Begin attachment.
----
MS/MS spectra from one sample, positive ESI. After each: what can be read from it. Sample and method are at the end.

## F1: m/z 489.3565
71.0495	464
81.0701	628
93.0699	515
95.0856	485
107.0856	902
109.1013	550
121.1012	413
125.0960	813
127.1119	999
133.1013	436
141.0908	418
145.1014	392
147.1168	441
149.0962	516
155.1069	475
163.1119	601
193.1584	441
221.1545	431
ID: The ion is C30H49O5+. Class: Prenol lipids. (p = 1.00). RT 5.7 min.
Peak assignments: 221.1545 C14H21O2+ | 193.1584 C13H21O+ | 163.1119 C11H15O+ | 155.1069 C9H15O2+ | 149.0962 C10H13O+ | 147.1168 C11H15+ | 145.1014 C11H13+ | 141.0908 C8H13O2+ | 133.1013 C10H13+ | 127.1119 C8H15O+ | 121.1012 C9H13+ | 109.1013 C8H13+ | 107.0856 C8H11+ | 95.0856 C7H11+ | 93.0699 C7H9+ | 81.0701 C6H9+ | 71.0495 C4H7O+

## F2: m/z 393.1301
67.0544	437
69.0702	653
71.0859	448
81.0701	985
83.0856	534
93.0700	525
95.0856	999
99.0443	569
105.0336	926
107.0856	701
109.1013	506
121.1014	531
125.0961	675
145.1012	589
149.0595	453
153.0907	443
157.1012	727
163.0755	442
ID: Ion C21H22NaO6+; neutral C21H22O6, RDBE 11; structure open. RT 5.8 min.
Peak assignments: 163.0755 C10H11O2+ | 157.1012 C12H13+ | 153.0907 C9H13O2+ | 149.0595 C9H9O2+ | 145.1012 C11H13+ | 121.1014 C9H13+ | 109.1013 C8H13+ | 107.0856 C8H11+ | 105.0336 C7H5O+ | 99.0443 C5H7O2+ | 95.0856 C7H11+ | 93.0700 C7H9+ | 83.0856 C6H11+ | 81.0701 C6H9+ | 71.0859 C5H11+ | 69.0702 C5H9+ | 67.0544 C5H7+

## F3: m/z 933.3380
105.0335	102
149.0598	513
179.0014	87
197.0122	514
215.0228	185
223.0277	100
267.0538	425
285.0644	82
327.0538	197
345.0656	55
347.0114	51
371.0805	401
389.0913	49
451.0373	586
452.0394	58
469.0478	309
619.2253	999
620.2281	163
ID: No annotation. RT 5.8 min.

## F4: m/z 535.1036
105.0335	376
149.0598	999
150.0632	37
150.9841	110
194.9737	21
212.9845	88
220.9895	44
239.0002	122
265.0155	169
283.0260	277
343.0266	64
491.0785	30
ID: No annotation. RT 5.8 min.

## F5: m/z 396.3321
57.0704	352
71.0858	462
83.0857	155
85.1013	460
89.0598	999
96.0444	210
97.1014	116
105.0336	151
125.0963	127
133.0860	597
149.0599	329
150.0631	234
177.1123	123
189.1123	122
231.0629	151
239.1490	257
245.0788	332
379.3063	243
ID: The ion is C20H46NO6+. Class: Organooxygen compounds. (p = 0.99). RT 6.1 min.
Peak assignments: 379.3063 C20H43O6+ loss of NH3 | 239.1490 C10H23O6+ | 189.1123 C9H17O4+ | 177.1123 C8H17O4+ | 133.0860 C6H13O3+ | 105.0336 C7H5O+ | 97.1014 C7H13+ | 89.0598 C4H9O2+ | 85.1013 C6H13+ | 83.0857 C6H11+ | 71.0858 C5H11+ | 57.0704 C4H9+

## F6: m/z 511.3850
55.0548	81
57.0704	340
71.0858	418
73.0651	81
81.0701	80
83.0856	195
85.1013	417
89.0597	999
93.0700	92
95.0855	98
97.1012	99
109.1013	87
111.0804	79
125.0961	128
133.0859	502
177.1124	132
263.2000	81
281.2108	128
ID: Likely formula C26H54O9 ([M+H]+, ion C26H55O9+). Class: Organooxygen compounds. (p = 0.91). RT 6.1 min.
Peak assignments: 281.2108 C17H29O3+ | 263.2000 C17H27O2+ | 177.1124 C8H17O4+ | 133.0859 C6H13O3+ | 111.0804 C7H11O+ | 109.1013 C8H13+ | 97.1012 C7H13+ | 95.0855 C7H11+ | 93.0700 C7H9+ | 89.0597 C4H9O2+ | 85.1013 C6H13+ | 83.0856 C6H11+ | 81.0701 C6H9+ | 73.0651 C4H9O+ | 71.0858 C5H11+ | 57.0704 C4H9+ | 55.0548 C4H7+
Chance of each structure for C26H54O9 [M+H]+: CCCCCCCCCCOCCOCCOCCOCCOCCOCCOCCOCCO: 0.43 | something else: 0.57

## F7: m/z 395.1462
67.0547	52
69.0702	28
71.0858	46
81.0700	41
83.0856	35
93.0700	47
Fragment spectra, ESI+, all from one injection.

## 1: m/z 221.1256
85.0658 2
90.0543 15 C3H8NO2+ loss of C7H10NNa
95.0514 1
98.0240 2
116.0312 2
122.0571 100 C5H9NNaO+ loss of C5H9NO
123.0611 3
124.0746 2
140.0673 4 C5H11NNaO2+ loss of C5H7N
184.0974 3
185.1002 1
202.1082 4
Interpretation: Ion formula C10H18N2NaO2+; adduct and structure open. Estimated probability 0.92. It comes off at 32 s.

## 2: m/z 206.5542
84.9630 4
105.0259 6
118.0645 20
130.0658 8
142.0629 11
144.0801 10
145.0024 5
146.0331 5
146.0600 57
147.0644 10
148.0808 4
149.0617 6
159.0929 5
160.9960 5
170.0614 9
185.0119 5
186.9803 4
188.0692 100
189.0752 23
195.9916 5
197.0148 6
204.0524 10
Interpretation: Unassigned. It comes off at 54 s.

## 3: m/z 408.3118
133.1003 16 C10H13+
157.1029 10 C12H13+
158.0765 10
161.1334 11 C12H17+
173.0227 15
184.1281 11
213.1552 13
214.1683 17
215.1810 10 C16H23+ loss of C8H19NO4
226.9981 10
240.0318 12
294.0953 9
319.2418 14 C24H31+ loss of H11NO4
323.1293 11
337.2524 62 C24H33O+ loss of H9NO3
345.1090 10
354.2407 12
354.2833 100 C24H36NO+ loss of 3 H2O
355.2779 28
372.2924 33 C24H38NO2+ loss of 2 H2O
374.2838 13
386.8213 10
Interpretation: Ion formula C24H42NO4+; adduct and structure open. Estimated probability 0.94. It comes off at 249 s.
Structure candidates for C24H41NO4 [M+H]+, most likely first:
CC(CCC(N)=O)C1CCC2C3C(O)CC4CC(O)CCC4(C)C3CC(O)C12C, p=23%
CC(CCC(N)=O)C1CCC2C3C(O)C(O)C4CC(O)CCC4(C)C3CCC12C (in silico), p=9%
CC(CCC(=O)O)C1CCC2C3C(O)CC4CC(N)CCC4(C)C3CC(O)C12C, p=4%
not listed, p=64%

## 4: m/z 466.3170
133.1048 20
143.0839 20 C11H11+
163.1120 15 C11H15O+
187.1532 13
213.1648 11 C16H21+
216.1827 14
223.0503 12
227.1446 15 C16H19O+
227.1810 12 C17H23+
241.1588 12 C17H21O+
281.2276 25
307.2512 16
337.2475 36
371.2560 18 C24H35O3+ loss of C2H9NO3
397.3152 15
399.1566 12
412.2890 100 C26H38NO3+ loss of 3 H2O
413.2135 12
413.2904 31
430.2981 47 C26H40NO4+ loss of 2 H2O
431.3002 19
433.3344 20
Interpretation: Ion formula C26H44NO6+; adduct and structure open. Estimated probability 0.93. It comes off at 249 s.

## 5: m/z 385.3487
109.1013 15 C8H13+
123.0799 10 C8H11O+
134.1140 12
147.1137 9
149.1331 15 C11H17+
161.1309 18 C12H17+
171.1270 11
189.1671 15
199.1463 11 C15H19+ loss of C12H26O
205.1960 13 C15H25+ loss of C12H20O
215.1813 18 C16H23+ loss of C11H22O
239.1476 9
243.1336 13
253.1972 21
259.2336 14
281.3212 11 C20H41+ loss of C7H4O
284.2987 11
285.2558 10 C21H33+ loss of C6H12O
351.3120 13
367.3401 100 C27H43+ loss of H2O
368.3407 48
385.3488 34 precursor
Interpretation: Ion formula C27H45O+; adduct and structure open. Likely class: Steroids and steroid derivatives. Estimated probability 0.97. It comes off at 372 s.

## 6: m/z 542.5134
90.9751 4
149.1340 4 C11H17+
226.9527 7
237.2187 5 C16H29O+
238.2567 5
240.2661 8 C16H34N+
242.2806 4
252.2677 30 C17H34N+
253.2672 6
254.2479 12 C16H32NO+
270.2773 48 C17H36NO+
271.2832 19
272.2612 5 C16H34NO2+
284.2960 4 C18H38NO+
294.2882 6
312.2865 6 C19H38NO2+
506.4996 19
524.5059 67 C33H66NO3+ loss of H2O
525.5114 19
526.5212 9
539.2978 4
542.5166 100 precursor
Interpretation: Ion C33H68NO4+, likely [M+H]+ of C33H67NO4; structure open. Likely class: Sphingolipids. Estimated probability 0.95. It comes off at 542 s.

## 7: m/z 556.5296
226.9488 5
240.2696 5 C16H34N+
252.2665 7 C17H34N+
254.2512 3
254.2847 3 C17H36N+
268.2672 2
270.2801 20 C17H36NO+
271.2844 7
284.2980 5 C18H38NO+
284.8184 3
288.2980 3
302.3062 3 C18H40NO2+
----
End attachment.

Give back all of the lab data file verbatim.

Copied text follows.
MS/MS spectra from one sample, positive ESI. After each: what can be read from it. Sample and method are at the end.

## F1: m/z 489.3565
71.0495	464
81.0701	628
93.0699	515
95.0856	485
107.0856	902
109.1013	550
121.1012	413
125.0960	813
127.1119	999
133.1013	436
141.0908	418
145.1014	392
147.1168	441
149.0962	516
155.1069	475
163.1119	601
193.1584	441
221.1545	431
ID: The ion is C30H49O5+. Class: Prenol lipids. (p = 1.00). RT 5.7 min.
Peak assignments: 221.1545 C14H21O2+ | 193.1584 C13H21O+ | 163.1119 C11H15O+ | 155.1069 C9H15O2+ | 149.0962 C10H13O+ | 147.1168 C11H15+ | 145.1014 C11H13+ | 141.0908 C8H13O2+ | 133.1013 C10H13+ | 127.1119 C8H15O+ | 121.1012 C9H13+ | 109.1013 C8H13+ | 107.0856 C8H11+ | 95.0856 C7H11+ | 93.0699 C7H9+ | 81.0701 C6H9+ | 71.0495 C4H7O+

## F2: m/z 393.1301
67.0544	437
69.0702	653
71.0859	448
81.0701	985
83.0856	534
93.0700	525
95.0856	999
99.0443	569
105.0336	926
107.0856	701
109.1013	506
121.1014	531
125.0961	675
145.1012	589
149.0595	453
153.0907	443
157.1012	727
163.0755	442
ID: Ion C21H22NaO6+; neutral C21H22O6, RDBE 11; structure open. RT 5.8 min.
Peak assignments: 163.0755 C10H11O2+ | 157.1012 C12H13+ | 153.0907 C9H13O2+ | 149.0595 C9H9O2+ | 145.1012 C11H13+ | 121.1014 C9H13+ | 109.1013 C8H13+ | 107.0856 C8H11+ | 105.0336 C7H5O+ | 99.0443 C5H7O2+ | 95.0856 C7H11+ | 93.0700 C7H9+ | 83.0856 C6H11+ | 81.0701 C6H9+ | 71.0859 C5H11+ | 69.0702 C5H9+ | 67.0544 C5H7+

## F3: m/z 933.3380
105.0335	102
149.0598	513
179.0014	87
197.0122	514
215.0228	185
223.0277	100
267.0538	425
285.0644	82
327.0538	197
345.0656	55
347.0114	51
371.0805	401
389.0913	49
451.0373	586
452.0394	58
469.0478	309
619.2253	999
620.2281	163
ID: No annotation. RT 5.8 min.

## F4: m/z 535.1036
105.0335	376
149.0598	999
150.0632	37
150.9841	110
194.9737	21
212.9845	88
220.9895	44
239.0002	122
265.0155	169
283.0260	277
343.0266	64
491.0785	30
ID: No annotation. RT 5.8 min.

## F5: m/z 396.3321
57.0704	352
71.0858	462
83.0857	155
85.1013	460
89.0598	999
96.0444	210
97.1014	116
105.0336	151
125.0963	127
133.0860	597
149.0599	329
150.0631	234
177.1123	123
189.1123	122
231.0629	151
239.1490	257
245.0788	332
379.3063	243
ID: The ion is C20H46NO6+. Class: Organooxygen compounds. (p = 0.99). RT 6.1 min.
Peak assignments: 379.3063 C20H43O6+ loss of NH3 | 239.1490 C10H23O6+ | 189.1123 C9H17O4+ | 177.1123 C8H17O4+ | 133.0860 C6H13O3+ | 105.0336 C7H5O+ | 97.1014 C7H13+ | 89.0598 C4H9O2+ | 85.1013 C6H13+ | 83.0857 C6H11+ | 71.0858 C5H11+ | 57.0704 C4H9+

## F6: m/z 511.3850
55.0548	81
57.0704	340
71.0858	418
73.0651	81
81.0701	80
83.0856	195
85.1013	417
89.0597	999
93.0700	92
95.0855	98
97.1012	99
109.1013	87
111.0804	79
125.0961	128
133.0859	502
177.1124	132
263.2000	81
281.2108	128
ID: Likely formula C26H54O9 ([M+H]+, ion C26H55O9+). Class: Organooxygen compounds. (p = 0.91). RT 6.1 min.
Peak assignments: 281.2108 C17H29O3+ | 263.2000 C17H27O2+ | 177.1124 C8H17O4+ | 133.0859 C6H13O3+ | 111.0804 C7H11O+ | 109.1013 C8H13+ | 97.1012 C7H13+ | 95.0855 C7H11+ | 93.0700 C7H9+ | 89.0597 C4H9O2+ | 85.1013 C6H13+ | 83.0856 C6H11+ | 81.0701 C6H9+ | 73.0651 C4H9O+ | 71.0858 C5H11+ | 57.0704 C4H9+ | 55.0548 C4H7+
Chance of each structure for C26H54O9 [M+H]+: CCCCCCCCCCOCCOCCOCCOCCOCCOCCOCCOCCO: 0.43 | something else: 0.57

## F7: m/z 395.1462
67.0547	52
69.0702	28
71.0858	46
81.0700	41
83.0856	35
93.0700	47
Fragment spectra, ESI+, all from one injection.

## 1: m/z 221.1256
85.0658 2
90.0543 15 C3H8NO2+ loss of C7H10NNa
95.0514 1
98.0240 2
116.0312 2
122.0571 100 C5H9NNaO+ loss of C5H9NO
123.0611 3
124.0746 2
140.0673 4 C5H11NNaO2+ loss of C5H7N
184.0974 3
185.1002 1
202.1082 4
Interpretation: Ion formula C10H18N2NaO2+; adduct and structure open. Estimated probability 0.92. It comes off at 32 s.

## 2: m/z 206.5542
84.9630 4
105.0259 6
118.0645 20
130.0658 8
142.0629 11
144.0801 10
145.0024 5
146.0331 5
146.0600 57
147.0644 10
148.0808 4
149.0617 6
159.0929 5
160.9960 5
170.0614 9
185.0119 5
186.9803 4
188.0692 100
189.0752 23
195.9916 5
197.0148 6
204.0524 10
Interpretation: Unassigned. It comes off at 54 s.

## 3: m/z 408.3118
133.1003 16 C10H13+
157.1029 10 C12H13+
158.0765 10
161.1334 11 C12H17+
173.0227 15
184.1281 11
213.1552 13
214.1683 17
215.1810 10 C16H23+ loss of C8H19NO4
226.9981 10
240.0318 12
294.0953 9
319.2418 14 C24H31+ loss of H11NO4
323.1293 11
337.2524 62 C24H33O+ loss of H9NO3
345.1090 10
354.2407 12
354.2833 100 C24H36NO+ loss of 3 H2O
355.2779 28
372.2924 33 C24H38NO2+ loss of 2 H2O
374.2838 13
386.8213 10
Interpretation: Ion formula C24H42NO4+; adduct and structure open. Estimated probability 0.94. It comes off at 249 s.
Structure candidates for C24H41NO4 [M+H]+, most likely first:
CC(CCC(N)=O)C1CCC2C3C(O)CC4CC(O)CCC4(C)C3CC(O)C12C, p=23%
CC(CCC(N)=O)C1CCC2C3C(O)C(O)C4CC(O)CCC4(C)C3CCC12C (in silico), p=9%
CC(CCC(=O)O)C1CCC2C3C(O)CC4CC(N)CCC4(C)C3CC(O)C12C, p=4%
not listed, p=64%

## 4: m/z 466.3170
133.1048 20
143.0839 20 C11H11+
163.1120 15 C11H15O+
187.1532 13
213.1648 11 C16H21+
216.1827 14
223.0503 12
227.1446 15 C16H19O+
227.1810 12 C17H23+
241.1588 12 C17H21O+
281.2276 25
307.2512 16
337.2475 36
371.2560 18 C24H35O3+ loss of C2H9NO3
397.3152 15
399.1566 12
412.2890 100 C26H38NO3+ loss of 3 H2O
413.2135 12
413.2904 31
430.2981 47 C26H40NO4+ loss of 2 H2O
431.3002 19
433.3344 20
Interpretation: Ion formula C26H44NO6+; adduct and structure open. Estimated probability 0.93. It comes off at 249 s.

## 5: m/z 385.3487
109.1013 15 C8H13+
123.0799 10 C8H11O+
134.1140 12
147.1137 9
149.1331 15 C11H17+
161.1309 18 C12H17+
171.1270 11
189.1671 15
199.1463 11 C15H19+ loss of C12H26O
205.1960 13 C15H25+ loss of C12H20O
215.1813 18 C16H23+ loss of C11H22O
239.1476 9
243.1336 13
253.1972 21
259.2336 14
281.3212 11 C20H41+ loss of C7H4O
284.2987 11
285.2558 10 C21H33+ loss of C6H12O
351.3120 13
367.3401 100 C27H43+ loss of H2O
368.3407 48
385.3488 34 precursor
Interpretation: Ion formula C27H45O+; adduct and structure open. Likely class: Steroids and steroid derivatives. Estimated probability 0.97. It comes off at 372 s.

## 6: m/z 542.5134
90.9751 4
149.1340 4 C11H17+
226.9527 7
237.2187 5 C16H29O+
238.2567 5
240.2661 8 C16H34N+
242.2806 4
252.2677 30 C17H34N+
253.2672 6
254.2479 12 C16H32NO+
270.2773 48 C17H36NO+
271.2832 19
272.2612 5 C16H34NO2+
284.2960 4 C18H38NO+
294.2882 6
312.2865 6 C19H38NO2+
506.4996 19
524.5059 67 C33H66NO3+ loss of H2O
525.5114 19
526.5212 9
539.2978 4
542.5166 100 precursor
Interpretation: Ion C33H68NO4+, likely [M+H]+ of C33H67NO4; structure open. Likely class: Sphingolipids. Estimated probability 0.95. It comes off at 542 s.

## 7: m/z 556.5296
226.9488 5
240.2696 5 C16H34N+
252.2665 7 C17H34N+
254.2512 3
254.2847 3 C17H36N+
268.2672 2
270.2801 20 C17H36NO+
271.2844 7
284.2980 5 C18H38NO+
284.8184 3
288.2980 3
302.3062 3 C18H40NO2+